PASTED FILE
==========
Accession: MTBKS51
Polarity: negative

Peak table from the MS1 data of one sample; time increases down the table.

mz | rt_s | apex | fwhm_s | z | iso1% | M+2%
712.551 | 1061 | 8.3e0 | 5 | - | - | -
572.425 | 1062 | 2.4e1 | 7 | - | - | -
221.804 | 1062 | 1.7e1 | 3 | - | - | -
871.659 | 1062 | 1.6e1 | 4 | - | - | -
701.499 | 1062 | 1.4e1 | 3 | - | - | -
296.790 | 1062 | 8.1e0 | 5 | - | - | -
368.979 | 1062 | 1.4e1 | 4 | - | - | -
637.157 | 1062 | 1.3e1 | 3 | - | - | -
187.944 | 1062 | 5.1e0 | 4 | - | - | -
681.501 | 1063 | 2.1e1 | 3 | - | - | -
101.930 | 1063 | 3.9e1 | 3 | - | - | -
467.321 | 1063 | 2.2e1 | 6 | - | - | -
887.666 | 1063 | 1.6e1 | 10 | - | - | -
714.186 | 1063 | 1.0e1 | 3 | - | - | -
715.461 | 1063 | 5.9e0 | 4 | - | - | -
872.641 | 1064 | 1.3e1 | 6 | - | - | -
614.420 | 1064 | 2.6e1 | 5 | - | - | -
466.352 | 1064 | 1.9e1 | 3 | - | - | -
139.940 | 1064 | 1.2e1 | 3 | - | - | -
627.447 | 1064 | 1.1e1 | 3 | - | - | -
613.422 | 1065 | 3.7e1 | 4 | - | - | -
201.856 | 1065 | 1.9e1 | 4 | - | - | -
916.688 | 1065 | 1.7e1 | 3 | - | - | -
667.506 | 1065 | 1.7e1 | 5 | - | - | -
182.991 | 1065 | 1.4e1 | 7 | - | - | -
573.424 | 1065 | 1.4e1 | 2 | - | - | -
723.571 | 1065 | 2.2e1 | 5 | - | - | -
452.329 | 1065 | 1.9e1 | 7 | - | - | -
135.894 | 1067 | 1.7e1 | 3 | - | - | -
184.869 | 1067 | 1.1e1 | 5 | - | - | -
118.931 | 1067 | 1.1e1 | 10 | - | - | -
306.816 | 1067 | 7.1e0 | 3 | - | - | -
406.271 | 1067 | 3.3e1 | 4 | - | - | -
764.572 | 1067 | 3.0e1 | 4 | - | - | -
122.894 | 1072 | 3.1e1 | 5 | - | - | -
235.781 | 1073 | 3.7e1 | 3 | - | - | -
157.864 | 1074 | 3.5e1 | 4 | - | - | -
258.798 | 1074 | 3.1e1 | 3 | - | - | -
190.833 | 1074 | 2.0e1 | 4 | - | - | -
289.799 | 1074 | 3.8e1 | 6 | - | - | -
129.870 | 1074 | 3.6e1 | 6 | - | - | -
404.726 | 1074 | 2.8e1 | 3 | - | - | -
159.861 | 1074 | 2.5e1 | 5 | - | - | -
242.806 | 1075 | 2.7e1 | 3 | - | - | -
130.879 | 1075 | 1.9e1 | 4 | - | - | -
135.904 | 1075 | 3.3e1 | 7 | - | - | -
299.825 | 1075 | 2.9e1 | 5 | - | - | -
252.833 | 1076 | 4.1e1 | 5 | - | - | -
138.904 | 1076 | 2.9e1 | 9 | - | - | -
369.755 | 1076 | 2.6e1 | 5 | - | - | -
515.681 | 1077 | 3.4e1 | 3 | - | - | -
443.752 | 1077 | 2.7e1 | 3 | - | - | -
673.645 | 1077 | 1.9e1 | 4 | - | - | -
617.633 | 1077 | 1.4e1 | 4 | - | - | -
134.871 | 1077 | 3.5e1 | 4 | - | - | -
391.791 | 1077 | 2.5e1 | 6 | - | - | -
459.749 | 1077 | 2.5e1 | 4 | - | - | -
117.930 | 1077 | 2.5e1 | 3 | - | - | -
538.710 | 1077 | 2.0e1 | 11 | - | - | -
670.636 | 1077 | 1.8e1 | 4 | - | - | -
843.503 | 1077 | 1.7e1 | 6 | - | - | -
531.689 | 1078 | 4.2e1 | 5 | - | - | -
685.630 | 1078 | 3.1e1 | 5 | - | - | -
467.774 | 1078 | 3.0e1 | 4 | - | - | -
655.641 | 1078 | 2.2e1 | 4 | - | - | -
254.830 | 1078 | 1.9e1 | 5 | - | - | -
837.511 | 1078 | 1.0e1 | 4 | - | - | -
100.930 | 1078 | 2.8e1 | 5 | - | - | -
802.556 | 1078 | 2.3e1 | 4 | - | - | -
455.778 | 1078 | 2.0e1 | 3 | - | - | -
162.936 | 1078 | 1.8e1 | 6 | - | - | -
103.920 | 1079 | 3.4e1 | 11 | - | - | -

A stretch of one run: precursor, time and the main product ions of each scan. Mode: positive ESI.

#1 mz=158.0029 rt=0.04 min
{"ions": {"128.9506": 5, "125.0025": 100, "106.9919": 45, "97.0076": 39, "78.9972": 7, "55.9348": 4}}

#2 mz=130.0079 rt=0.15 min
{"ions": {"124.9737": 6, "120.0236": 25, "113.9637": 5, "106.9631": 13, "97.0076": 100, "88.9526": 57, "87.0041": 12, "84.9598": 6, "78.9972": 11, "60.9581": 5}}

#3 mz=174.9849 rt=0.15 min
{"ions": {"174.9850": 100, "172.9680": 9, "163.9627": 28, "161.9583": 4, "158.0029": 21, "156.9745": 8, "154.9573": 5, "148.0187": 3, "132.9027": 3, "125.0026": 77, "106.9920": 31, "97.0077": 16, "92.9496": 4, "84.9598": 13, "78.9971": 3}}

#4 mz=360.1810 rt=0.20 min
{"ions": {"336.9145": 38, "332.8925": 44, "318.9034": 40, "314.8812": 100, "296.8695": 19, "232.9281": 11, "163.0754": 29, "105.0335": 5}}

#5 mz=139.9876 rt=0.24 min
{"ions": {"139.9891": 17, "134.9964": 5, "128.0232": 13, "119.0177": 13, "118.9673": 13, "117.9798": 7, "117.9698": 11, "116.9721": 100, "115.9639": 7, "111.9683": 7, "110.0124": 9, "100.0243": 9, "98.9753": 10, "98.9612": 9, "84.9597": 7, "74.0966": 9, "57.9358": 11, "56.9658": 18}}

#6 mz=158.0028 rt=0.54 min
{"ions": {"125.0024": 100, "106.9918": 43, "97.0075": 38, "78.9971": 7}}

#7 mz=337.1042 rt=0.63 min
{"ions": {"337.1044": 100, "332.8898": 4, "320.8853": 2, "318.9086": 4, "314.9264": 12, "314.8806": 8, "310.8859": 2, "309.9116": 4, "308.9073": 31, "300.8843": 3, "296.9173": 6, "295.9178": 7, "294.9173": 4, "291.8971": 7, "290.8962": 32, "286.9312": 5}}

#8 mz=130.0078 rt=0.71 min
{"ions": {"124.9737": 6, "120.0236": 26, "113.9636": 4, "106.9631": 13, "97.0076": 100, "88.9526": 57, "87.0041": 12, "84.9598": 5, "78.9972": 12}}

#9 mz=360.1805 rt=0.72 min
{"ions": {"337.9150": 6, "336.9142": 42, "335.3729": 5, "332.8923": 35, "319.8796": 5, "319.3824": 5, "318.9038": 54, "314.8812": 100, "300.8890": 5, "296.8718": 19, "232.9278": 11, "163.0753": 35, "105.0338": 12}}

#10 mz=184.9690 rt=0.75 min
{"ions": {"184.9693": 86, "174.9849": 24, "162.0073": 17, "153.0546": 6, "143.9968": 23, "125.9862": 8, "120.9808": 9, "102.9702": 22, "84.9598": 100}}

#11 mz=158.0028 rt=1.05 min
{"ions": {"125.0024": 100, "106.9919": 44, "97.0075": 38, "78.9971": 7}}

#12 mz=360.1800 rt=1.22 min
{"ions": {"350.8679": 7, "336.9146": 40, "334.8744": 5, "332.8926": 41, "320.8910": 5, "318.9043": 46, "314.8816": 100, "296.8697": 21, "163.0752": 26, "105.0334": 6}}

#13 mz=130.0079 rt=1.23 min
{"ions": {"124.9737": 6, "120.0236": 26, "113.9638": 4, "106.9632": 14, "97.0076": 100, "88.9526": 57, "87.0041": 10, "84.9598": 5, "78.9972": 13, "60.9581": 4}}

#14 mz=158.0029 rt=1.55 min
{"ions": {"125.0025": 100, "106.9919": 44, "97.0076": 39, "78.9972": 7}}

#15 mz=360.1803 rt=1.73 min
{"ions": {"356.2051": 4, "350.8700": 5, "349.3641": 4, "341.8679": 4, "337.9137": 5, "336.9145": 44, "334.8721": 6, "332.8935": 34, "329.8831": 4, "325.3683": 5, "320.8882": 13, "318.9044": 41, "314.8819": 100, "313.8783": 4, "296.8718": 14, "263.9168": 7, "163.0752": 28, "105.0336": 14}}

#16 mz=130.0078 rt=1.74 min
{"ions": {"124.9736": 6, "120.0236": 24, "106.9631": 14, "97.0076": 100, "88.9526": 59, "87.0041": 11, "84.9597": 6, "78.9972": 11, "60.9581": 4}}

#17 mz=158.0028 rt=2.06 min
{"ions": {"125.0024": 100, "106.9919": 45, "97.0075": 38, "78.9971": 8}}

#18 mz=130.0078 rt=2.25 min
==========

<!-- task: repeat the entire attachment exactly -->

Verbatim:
Accession: MTBKS51
Polarity: negative

Peak table from the MS1 data of one sample; time increases down the table.

mz | rt_s | apex | fwhm_s | z | iso1% | M+2%
712.551 | 1061 | 8.3e0 | 5 | - | - | -
572.425 | 1062 | 2.4e1 | 7 | - | - | -
221.804 | 1062 | 1.7e1 | 3 | - | - | -
871.659 | 1062 | 1.6e1 | 4 | - | - | -
701.499 | 1062 | 1.4e1 | 3 | - | - | -
296.790 | 1062 | 8.1e0 | 5 | - | - | -
368.979 | 1062 | 1.4e1 | 4 | - | - | -
637.157 | 1062 | 1.3e1 | 3 | - | - | -
187.944 | 1062 | 5.1e0 | 4 | - | - | -
681.501 | 1063 | 2.1e1 | 3 | - | - | -
101.930 | 1063 | 3.9e1 | 3 | - | - | -
467.321 | 1063 | 2.2e1 | 6 | - | - | -
887.666 | 1063 | 1.6e1 | 10 | - | - | -
714.186 | 1063 | 1.0e1 | 3 | - | - | -
715.461 | 1063 | 5.9e0 | 4 | - | - | -
872.641 | 1064 | 1.3e1 | 6 | - | - | -
614.420 | 1064 | 2.6e1 | 5 | - | - | -
466.352 | 1064 | 1.9e1 | 3 | - | - | -
139.940 | 1064 | 1.2e1 | 3 | - | - | -
627.447 | 1064 | 1.1e1 | 3 | - | - | -
613.422 | 1065 | 3.7e1 | 4 | - | - | -
201.856 | 1065 | 1.9e1 | 4 | - | - | -
916.688 | 1065 | 1.7e1 | 3 | - | - | -
667.506 | 1065 | 1.7e1 | 5 | - | - | -
182.991 | 1065 | 1.4e1 | 7 | - | - | -
573.424 | 1065 | 1.4e1 | 2 | - | - | -
723.571 | 1065 | 2.2e1 | 5 | - | - | -
452.329 | 1065 | 1.9e1 | 7 | - | - | -
135.894 | 1067 | 1.7e1 | 3 | - | - | -
184.869 | 1067 | 1.1e1 | 5 | - | - | -
118.931 | 1067 | 1.1e1 | 10 | - | - | -
306.816 | 1067 | 7.1e0 | 3 | - | - | -
406.271 | 1067 | 3.3e1 | 4 | - | - | -
764.572 | 1067 | 3.0e1 | 4 | - | - | -
122.894 | 1072 | 3.1e1 | 5 | - | - | -
235.781 | 1073 | 3.7e1 | 3 | - | - | -
157.864 | 1074 | 3.5e1 | 4 | - | - | -
258.798 | 1074 | 3.1e1 | 3 | - | - | -
190.833 | 1074 | 2.0e1 | 4 | - | - | -
289.799 | 1074 | 3.8e1 | 6 | - | - | -
129.870 | 1074 | 3.6e1 | 6 | - | - | -
404.726 | 1074 | 2.8e1 | 3 | - | - | -
159.861 | 1074 | 2.5e1 | 5 | - | - | -
242.806 | 1075 | 2.7e1 | 3 | - | - | -
130.879 | 1075 | 1.9e1 | 4 | - | - | -
135.904 | 1075 | 3.3e1 | 7 | - | - | -
299.825 | 1075 | 2.9e1 | 5 | - | - | -
252.833 | 1076 | 4.1e1 | 5 | - | - | -
138.904 | 1076 | 2.9e1 | 9 | - | - | -
369.755 | 1076 | 2.6e1 | 5 | - | - | -
515.681 | 1077 | 3.4e1 | 3 | - | - | -
443.752 | 1077 | 2.7e1 | 3 | - | - | -
673.645 | 1077 | 1.9e1 | 4 | - | - | -
617.633 | 1077 | 1.4e1 | 4 | - | - | -
134.871 | 1077 | 3.5e1 | 4 | - | - | -
391.791 | 1077 | 2.5e1 | 6 | - | - | -
459.749 | 1077 | 2.5e1 | 4 | - | - | -
117.930 | 1077 | 2.5e1 | 3 | - | - | -
538.710 | 1077 | 2.0e1 | 11 | - | - | -
670.636 | 1077 | 1.8e1 | 4 | - | - | -
843.503 | 1077 | 1.7e1 | 6 | - | - | -
531.689 | 1078 | 4.2e1 | 5 | - | - | -
685.630 | 1078 | 3.1e1 | 5 | - | - | -
467.774 | 1078 | 3.0e1 | 4 | - | - | -
655.641 | 1078 | 2.2e1 | 4 | - | - | -
254.830 | 1078 | 1.9e1 | 5 | - | - | -
837.511 | 1078 | 1.0e1 | 4 | - | - | -
100.930 | 1078 | 2.8e1 | 5 | - | - | -
802.556 | 1078 | 2.3e1 | 4 | - | - | -
455.778 | 1078 | 2.0e1 | 3 | - | - | -
162.936 | 1078 | 1.8e1 | 6 | - | - | -
103.920 | 1079 | 3.4e1 | 11 | - | - | -

A stretch of one run: precursor, time and the main product ions of each scan. Mode: positive ESI.

#1 mz=158.0029 rt=0.04 min
{"ions": {"128.9506": 5, "125.0025": 100, "106.9919": 45, "97.0076": 39, "78.9972": 7, "55.9348": 4}}

#2 mz=130.0079 rt=0.15 min
{"ions": {"124.9737": 6, "120.0236": 25, "113.9637": 5, "106.9631": 13, "97.0076": 100, "88.9526": 57, "87.0041": 12, "84.9598": 6, "78.9972": 11, "60.9581": 5}}

#3 mz=174.9849 rt=0.15 min
{"ions": {"174.9850": 100, "172.9680": 9, "163.9627": 28, "161.9583": 4, "158.0029": 21, "156.9745": 8, "154.9573": 5, "148.0187": 3, "132.9027": 3, "125.0026": 77, "106.9920": 31, "97.0077": 16, "92.9496": 4, "84.9598": 13, "78.9971": 3}}

#4 mz=360.1810 rt=0.20 min
{"ions": {"336.9145": 38, "332.8925": 44, "318.9034": 40, "314.8812": 100, "296.8695": 19, "232.9281": 11, "163.0754": 29, "105.0335": 5}}

#5 mz=139.9876 rt=0.24 min
{"ions": {"139.9891": 17, "134.9964": 5, "128.0232": 13, "119.0177": 13, "118.9673": 13, "117.9798": 7, "117.9698": 11, "116.9721": 100, "115.9639": 7, "111.9683": 7, "110.0124": 9, "100.0243": 9, "98.9753": 10, "98.9612": 9, "84.9597": 7, "74.0966": 9, "57.9358": 11, "56.9658": 18}}

#6 mz=158.0028 rt=0.54 min
{"ions": {"125.0024": 100, "106.9918": 43, "97.0075": 38, "78.9971": 7}}

#7 mz=337.1042 rt=0.63 min
{"ions": {"337.1044": 100, "332.8898": 4, "320.8853": 2, "318.9086": 4, "314.9264": 12, "314.8806": 8, "310.8859": 2, "309.9116": 4, "308.9073": 31, "300.8843": 3, "296.9173": 6, "295.9178": 7, "294.9173": 4, "291.8971": 7, "290.8962": 32, "286.9312": 5}}

#8 mz=130.0078 rt=0.71 min
{"ions": {"124.9737": 6, "120.0236": 26, "113.9636": 4, "106.9631": 13, "97.0076": 100, "88.9526": 57, "87.0041": 12, "84.9598": 5, "78.9972": 12}}

#9 mz=360.1805 rt=0.72 min
{"ions": {"337.9150": 6, "336.9142": 42, "335.3729": 5, "332.8923": 35, "319.8796": 5, "319.3824": 5, "318.9038": 54, "314.8812": 100, "300.8890": 5, "296.8718": 19, "232.9278": 11, "163.0753": 35, "105.0338": 12}}

#10 mz=184.9690 rt=0.75 min
{"ions": {"184.9693": 86, "174.9849": 24, "162.0073": 17, "153.0546": 6, "143.9968": 23, "125.9862": 8, "120.9808": 9, "102.9702": 22, "84.9598": 100}}

#11 mz=158.0028 rt=1.05 min
{"ions": {"125.0024": 100, "106.9919": 44, "97.0075": 38, "78.9971": 7}}

#12 mz=360.1800 rt=1.22 min
{"ions": {"350.8679": 7, "336.9146": 40, "334.8744": 5, "332.8926": 41, "320.8910": 5, "318.9043": 46, "314.8816": 100, "296.8697": 21, "163.0752": 26, "105.0334": 6}}

#13 mz=130.0079 rt=1.23 min
{"ions": {"124.9737": 6, "120.0236": 26, "113.9638": 4, "106.9632": 14, "97.0076": 100, "88.9526": 57, "87.0041": 10, "84.9598": 5, "78.9972": 13, "60.9581": 4}}

#14 mz=158.0029 rt=1.55 min
{"ions": {"125.0025": 100, "106.9919": 44, "97.0076": 39, "78.9972": 7}}

#15 mz=360.1803 rt=1.73 min
{"ions": {"356.2051": 4, "350.8700": 5, "349.3641": 4, "341.8679": 4, "337.9137": 5, "336.9145": 44, "334.8721": 6, "332.8935": 34, "329.8831": 4, "325.3683": 5, "320.8882": 13, "318.9044": 41, "314.8819": 100, "313.8783": 4, "296.8718": 14, "263.9168": 7, "163.0752": 28, "105.0336": 14}}

#16 mz=130.0078 rt=1.74 min
{"ions": {"124.9736": 6, "120.0236": 24, "106.9631": 14, "97.0076": 100, "88.9526": 59, "87.0041": 11, "84.9597": 6, "78.9972": 11, "60.9581": 4}}

#17 mz=158.0028 rt=2.06 min
{"ions": {"125.0024": 100, "106.9919": 45, "97.0075": 38, "78.9971": 8}}

#18 mz=130.0078 rt=2.25 min